World War I: The government took a more active
role in the economy as the country mobilized for war.
Different federal agencies handled such decisions as
what to produce, how much, how to distribute food and
supplies, how to handle transportation problems, and how
to handle labor disputes. The government also
began to directly supervise telephone and telegraph
business, as well as other public utilities. The
1917 War Revenue Act provided funding for the war
through increased taxes and the sale of war bond.
After the war the economy took a slight downturn as
wartime production of materials slowed to a peacetime
environment. But, shortly after, America
experienced strong economic prosperity. Between
1923 and 1929 the U.S. economy was in a boom period.
Gross National Product increased 40%, inflation rose
little, and per capita income increased by more than
30%, which gave Americans tremendous buying power.
But, in 1929 the stock market crashed, and America's
economy entered the Great Depression.
The Stock Market Crash of 1929 is considered the
beginning of the Great Depression. The crash came
as a result of too many investors buying stock on the
margin, which means purchasing a stock for only paying a
small percent of the actual price. Buying on the
margin allows an investor to purchase more stock, which
they intend to pay off with the profits from a later
sale of the stock. In the Crash of 1929, investors
could not pay for the stock they had bought on the
margin. This caused many people and businesses to
go bankrupt, and resulted in the widespread failure of
banks. While the stock market crash was a cause of
the depression, other factors contributed as well.
Causes of the
- Widespread unemployment in such industries
as railroads, textiles, and coal.
- Less consumption of consumer goods than what
- Worldwide reduction in the prices of farm
- Unequal distribution of wealth which made
economy dependent on small percentage of people.
- Weak banking structure that resulted in more
than 7,000 banks failing.
- Weak international economy due to high
tariffs and high foreign debt.
- No government regulation on stock market
speculation. No enforcement of antitrust laws.
Tax policy that favored the rich.
Early Response to
the Great Depression
President Herbert Hoover was the first to
have to respond to the depression. He did so by
instituting a number of programs aimed at getting the
economy on track. In 1932, he started the
Reconstruction Finance Corporation to help bail out
railroads, mortgage companies, and banks about to go
bankrupt. He also used government money for building
projects to get people back to work.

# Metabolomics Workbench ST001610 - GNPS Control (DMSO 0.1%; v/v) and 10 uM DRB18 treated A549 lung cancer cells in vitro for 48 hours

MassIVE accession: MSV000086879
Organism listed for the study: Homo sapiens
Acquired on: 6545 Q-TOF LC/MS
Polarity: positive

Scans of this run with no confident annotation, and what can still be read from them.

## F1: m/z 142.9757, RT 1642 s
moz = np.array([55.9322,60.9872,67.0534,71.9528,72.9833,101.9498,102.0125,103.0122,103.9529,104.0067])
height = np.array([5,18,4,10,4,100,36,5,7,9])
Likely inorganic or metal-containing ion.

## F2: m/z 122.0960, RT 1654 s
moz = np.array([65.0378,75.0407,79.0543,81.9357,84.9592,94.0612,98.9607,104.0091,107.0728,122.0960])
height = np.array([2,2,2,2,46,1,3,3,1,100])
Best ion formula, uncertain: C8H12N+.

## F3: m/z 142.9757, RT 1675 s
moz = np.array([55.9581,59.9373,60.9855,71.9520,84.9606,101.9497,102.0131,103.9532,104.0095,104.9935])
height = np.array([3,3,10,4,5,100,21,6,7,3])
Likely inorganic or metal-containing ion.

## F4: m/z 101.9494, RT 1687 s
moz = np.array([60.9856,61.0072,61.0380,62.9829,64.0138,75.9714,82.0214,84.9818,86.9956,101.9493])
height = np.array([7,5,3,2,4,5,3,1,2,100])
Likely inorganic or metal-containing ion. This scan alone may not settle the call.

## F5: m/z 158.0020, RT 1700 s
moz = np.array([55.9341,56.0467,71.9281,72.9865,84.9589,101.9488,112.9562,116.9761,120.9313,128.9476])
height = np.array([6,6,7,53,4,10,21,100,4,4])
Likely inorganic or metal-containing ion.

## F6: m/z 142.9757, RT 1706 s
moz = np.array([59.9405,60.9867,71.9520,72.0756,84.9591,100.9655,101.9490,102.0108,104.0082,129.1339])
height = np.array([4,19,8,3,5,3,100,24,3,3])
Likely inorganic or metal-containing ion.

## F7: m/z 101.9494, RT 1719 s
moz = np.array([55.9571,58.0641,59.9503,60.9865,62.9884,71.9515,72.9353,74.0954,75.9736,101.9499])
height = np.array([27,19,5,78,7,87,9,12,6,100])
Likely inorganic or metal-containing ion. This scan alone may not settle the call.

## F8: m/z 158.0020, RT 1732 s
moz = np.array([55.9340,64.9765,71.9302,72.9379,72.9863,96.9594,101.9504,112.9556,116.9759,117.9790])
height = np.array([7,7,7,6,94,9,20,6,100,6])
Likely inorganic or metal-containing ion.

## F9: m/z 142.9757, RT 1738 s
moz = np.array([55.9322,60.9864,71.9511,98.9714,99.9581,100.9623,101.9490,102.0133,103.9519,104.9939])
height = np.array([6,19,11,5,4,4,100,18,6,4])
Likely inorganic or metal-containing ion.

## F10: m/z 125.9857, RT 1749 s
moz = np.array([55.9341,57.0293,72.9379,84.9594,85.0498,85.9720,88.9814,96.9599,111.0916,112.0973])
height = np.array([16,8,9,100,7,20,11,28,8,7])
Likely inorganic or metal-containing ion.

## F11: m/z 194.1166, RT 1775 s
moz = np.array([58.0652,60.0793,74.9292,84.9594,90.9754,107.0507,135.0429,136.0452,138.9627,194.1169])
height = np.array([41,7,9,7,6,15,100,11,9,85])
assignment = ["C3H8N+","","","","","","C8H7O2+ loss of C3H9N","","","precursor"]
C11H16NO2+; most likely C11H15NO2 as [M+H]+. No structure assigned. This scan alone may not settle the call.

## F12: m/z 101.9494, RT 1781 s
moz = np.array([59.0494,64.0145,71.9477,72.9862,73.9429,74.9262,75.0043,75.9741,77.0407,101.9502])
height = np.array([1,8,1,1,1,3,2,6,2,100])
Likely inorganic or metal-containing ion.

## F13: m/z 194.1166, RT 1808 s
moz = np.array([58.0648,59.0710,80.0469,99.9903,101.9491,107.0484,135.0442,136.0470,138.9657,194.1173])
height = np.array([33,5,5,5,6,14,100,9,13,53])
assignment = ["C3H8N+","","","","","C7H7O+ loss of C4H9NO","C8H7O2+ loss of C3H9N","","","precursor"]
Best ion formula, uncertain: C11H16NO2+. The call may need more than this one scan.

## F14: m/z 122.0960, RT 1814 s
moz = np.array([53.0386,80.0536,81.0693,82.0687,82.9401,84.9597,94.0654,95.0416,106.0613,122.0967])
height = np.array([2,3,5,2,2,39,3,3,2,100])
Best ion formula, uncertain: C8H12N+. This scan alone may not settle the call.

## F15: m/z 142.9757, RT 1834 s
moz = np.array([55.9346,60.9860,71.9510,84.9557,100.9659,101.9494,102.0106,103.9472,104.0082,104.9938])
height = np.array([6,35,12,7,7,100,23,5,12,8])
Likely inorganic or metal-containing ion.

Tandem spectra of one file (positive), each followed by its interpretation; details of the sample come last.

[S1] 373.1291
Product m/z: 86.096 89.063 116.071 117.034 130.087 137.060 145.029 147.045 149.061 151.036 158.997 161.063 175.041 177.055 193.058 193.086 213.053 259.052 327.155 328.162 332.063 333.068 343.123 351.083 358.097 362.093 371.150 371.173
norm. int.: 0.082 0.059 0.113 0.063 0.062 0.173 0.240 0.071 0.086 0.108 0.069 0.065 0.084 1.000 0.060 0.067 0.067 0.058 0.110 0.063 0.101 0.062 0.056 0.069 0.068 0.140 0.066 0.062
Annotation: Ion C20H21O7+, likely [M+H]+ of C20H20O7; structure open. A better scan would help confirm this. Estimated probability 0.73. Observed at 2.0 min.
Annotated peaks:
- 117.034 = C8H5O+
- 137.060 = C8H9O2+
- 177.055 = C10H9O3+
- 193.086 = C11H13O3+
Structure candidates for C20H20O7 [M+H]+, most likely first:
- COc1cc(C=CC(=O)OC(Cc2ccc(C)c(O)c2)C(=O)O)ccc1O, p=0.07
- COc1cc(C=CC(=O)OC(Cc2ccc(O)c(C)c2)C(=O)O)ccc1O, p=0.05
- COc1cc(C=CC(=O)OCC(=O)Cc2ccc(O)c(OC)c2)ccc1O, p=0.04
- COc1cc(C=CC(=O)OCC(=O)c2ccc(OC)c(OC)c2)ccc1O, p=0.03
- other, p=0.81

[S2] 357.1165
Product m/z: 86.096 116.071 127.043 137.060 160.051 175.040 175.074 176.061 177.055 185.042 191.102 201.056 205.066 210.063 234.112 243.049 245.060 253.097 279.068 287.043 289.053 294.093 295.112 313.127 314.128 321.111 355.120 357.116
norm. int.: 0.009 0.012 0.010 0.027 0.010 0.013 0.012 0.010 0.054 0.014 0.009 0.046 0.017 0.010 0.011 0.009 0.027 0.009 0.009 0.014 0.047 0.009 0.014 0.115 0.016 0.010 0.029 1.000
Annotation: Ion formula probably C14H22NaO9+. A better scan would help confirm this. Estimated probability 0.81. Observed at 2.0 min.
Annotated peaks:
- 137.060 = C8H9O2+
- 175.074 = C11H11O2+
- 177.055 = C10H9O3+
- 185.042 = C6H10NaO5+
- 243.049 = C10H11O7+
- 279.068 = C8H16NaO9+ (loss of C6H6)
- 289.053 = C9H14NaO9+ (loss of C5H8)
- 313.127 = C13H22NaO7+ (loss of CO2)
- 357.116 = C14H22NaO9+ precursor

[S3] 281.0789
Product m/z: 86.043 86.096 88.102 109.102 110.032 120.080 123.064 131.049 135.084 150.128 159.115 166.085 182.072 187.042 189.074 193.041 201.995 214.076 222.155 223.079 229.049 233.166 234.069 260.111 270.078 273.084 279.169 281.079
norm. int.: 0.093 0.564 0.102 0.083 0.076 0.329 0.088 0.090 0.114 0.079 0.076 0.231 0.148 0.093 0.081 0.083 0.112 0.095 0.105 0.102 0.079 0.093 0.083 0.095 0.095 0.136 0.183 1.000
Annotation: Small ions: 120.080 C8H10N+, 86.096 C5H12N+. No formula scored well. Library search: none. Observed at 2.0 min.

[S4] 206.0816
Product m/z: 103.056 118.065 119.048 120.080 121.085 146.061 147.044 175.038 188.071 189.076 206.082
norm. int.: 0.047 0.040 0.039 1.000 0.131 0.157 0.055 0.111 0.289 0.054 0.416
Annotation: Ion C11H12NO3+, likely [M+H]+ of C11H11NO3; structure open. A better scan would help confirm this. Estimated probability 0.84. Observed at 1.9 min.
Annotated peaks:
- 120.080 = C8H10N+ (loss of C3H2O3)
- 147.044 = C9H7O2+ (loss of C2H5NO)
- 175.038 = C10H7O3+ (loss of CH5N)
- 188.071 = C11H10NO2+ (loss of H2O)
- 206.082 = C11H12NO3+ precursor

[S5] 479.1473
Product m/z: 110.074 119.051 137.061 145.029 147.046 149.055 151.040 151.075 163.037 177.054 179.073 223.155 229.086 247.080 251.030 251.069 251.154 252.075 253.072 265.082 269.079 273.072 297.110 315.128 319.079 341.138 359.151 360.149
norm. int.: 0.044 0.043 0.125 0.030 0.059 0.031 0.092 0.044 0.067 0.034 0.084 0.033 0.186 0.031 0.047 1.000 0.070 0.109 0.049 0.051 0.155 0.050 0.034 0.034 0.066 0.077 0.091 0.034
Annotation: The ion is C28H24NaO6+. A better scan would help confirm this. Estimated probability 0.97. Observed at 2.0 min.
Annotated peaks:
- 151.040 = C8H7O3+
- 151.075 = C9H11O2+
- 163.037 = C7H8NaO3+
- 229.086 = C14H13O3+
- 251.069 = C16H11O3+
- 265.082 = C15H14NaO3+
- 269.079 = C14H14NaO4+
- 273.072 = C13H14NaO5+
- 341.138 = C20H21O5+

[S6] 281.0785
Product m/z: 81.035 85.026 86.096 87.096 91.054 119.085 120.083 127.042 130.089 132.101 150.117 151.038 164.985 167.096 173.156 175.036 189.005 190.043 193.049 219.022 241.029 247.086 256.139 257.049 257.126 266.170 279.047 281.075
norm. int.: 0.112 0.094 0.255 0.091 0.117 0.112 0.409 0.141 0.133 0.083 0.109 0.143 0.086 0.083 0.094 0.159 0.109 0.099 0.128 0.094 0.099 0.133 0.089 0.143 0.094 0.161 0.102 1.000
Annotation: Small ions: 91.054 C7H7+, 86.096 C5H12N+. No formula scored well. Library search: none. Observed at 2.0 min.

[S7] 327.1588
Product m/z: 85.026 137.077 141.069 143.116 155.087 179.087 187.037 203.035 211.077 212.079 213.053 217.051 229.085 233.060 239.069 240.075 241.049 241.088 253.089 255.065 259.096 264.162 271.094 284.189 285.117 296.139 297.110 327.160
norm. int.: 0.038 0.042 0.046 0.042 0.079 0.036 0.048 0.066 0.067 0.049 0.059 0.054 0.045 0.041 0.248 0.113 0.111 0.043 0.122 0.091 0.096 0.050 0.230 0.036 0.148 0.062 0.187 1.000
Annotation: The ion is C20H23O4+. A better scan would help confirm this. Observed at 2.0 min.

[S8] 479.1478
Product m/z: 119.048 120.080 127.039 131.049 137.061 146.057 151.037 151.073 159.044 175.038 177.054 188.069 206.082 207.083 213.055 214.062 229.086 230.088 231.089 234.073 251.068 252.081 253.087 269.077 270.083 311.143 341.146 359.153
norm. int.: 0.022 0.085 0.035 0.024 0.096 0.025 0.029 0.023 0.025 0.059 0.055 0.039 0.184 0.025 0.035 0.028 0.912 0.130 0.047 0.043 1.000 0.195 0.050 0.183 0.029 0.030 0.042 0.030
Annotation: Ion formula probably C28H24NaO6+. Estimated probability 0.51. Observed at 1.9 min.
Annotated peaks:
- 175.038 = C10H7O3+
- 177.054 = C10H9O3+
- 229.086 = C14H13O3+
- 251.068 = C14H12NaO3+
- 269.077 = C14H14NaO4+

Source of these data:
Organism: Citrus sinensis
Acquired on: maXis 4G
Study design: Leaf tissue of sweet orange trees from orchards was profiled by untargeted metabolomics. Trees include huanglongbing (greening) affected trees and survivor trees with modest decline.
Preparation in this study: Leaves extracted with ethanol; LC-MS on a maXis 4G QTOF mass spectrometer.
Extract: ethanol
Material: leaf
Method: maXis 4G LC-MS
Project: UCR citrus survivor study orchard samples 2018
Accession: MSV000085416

Unfortunately, most of his programs failed and
the country sunk deeper into financial ruin.
Franklin Delano Roosevelt was elected president
in 1932. His biggest task was to restart
the American economy and restore faith back in the
economic system. His program was called the New
Deal and had three parts.
Conservation Corp (CCC): Provided work
to over 2.5 million men doing nature conservation
Administration (PWA): Used government
money for construction projects, which in turn
created jobs. Ran from 1933-1939.
Progress Administration (WPA): Another
government sponsored work program. This one
ran from 1935-1943 and included not only
construction jobs and public works, but also
offered work to musicians, writers, and artists.
Housing Administration (FHA): Created
to insure mortgages at a 10% interest rate for 20
or 30 years.
Valley Authority (TVA): Created in
1933, the TVA provided jobs, inexpensive
electricity, and protection from floods throughout
large parts of the south.
Second Agricultural Acts (AAA): Aimed
at controlling production to keep prices at
reasonable levels, the government paid farmers to
destroy crops and animals to limit production.
Declared unconstitutional in 1936, the 2nd AAA was
written to do mostly the same thing.
Glass-Steagall Banking Act (1933): Created the
Federal Deposit Insurance Corporation (FDIC)
which guaranteed deposits up to $5,000.
Exchange Act (1934): Created the Securities
and Exchange Commission (SEC) which could
regulate stock exchanges and investment advisors.
They could pursue legal action against fraudulent
Security Act (1935): Provides for old
age insurance, unemployment insurance, also helped
the infirm, elderly, and dependent children.
Funds were provided though a tax on employers and
World War II
World War II stimulated the economy by providing
jobs in the defense industry. Millions were
put to work building planes, tanks, and other military
equipment. Most of the workforce was composed of
women as men went off to fight. By war's
end, the United States has the strongest economy
in the world and was entering a period of prosperity.
After the war, America entered another period of
prosperity. It is commonly called the Baby Boom
due to the amount of
children born between the years of 1945 and
1960. Upon returning from the war, military
were greeted with the Servicemen's Readjustment Act,
also know as the G.I. Bill, which provided
millions of dollars in benefits to pay for college, home
loans, medical treatment, and business loans.
The Baby Boom radically increased the U.S.'s
population. As a result, more schools,
homes, highways, and just about every
other consumer product was made and sold, further
stimulating the economy. Americans moved away from the
cities into newly constructed neighborhoods called
suburbs. This was made possible due to the
growth of automobile sales, which in turn
stimulated highway growth, such as the Eisenhower
Interstate Highway System.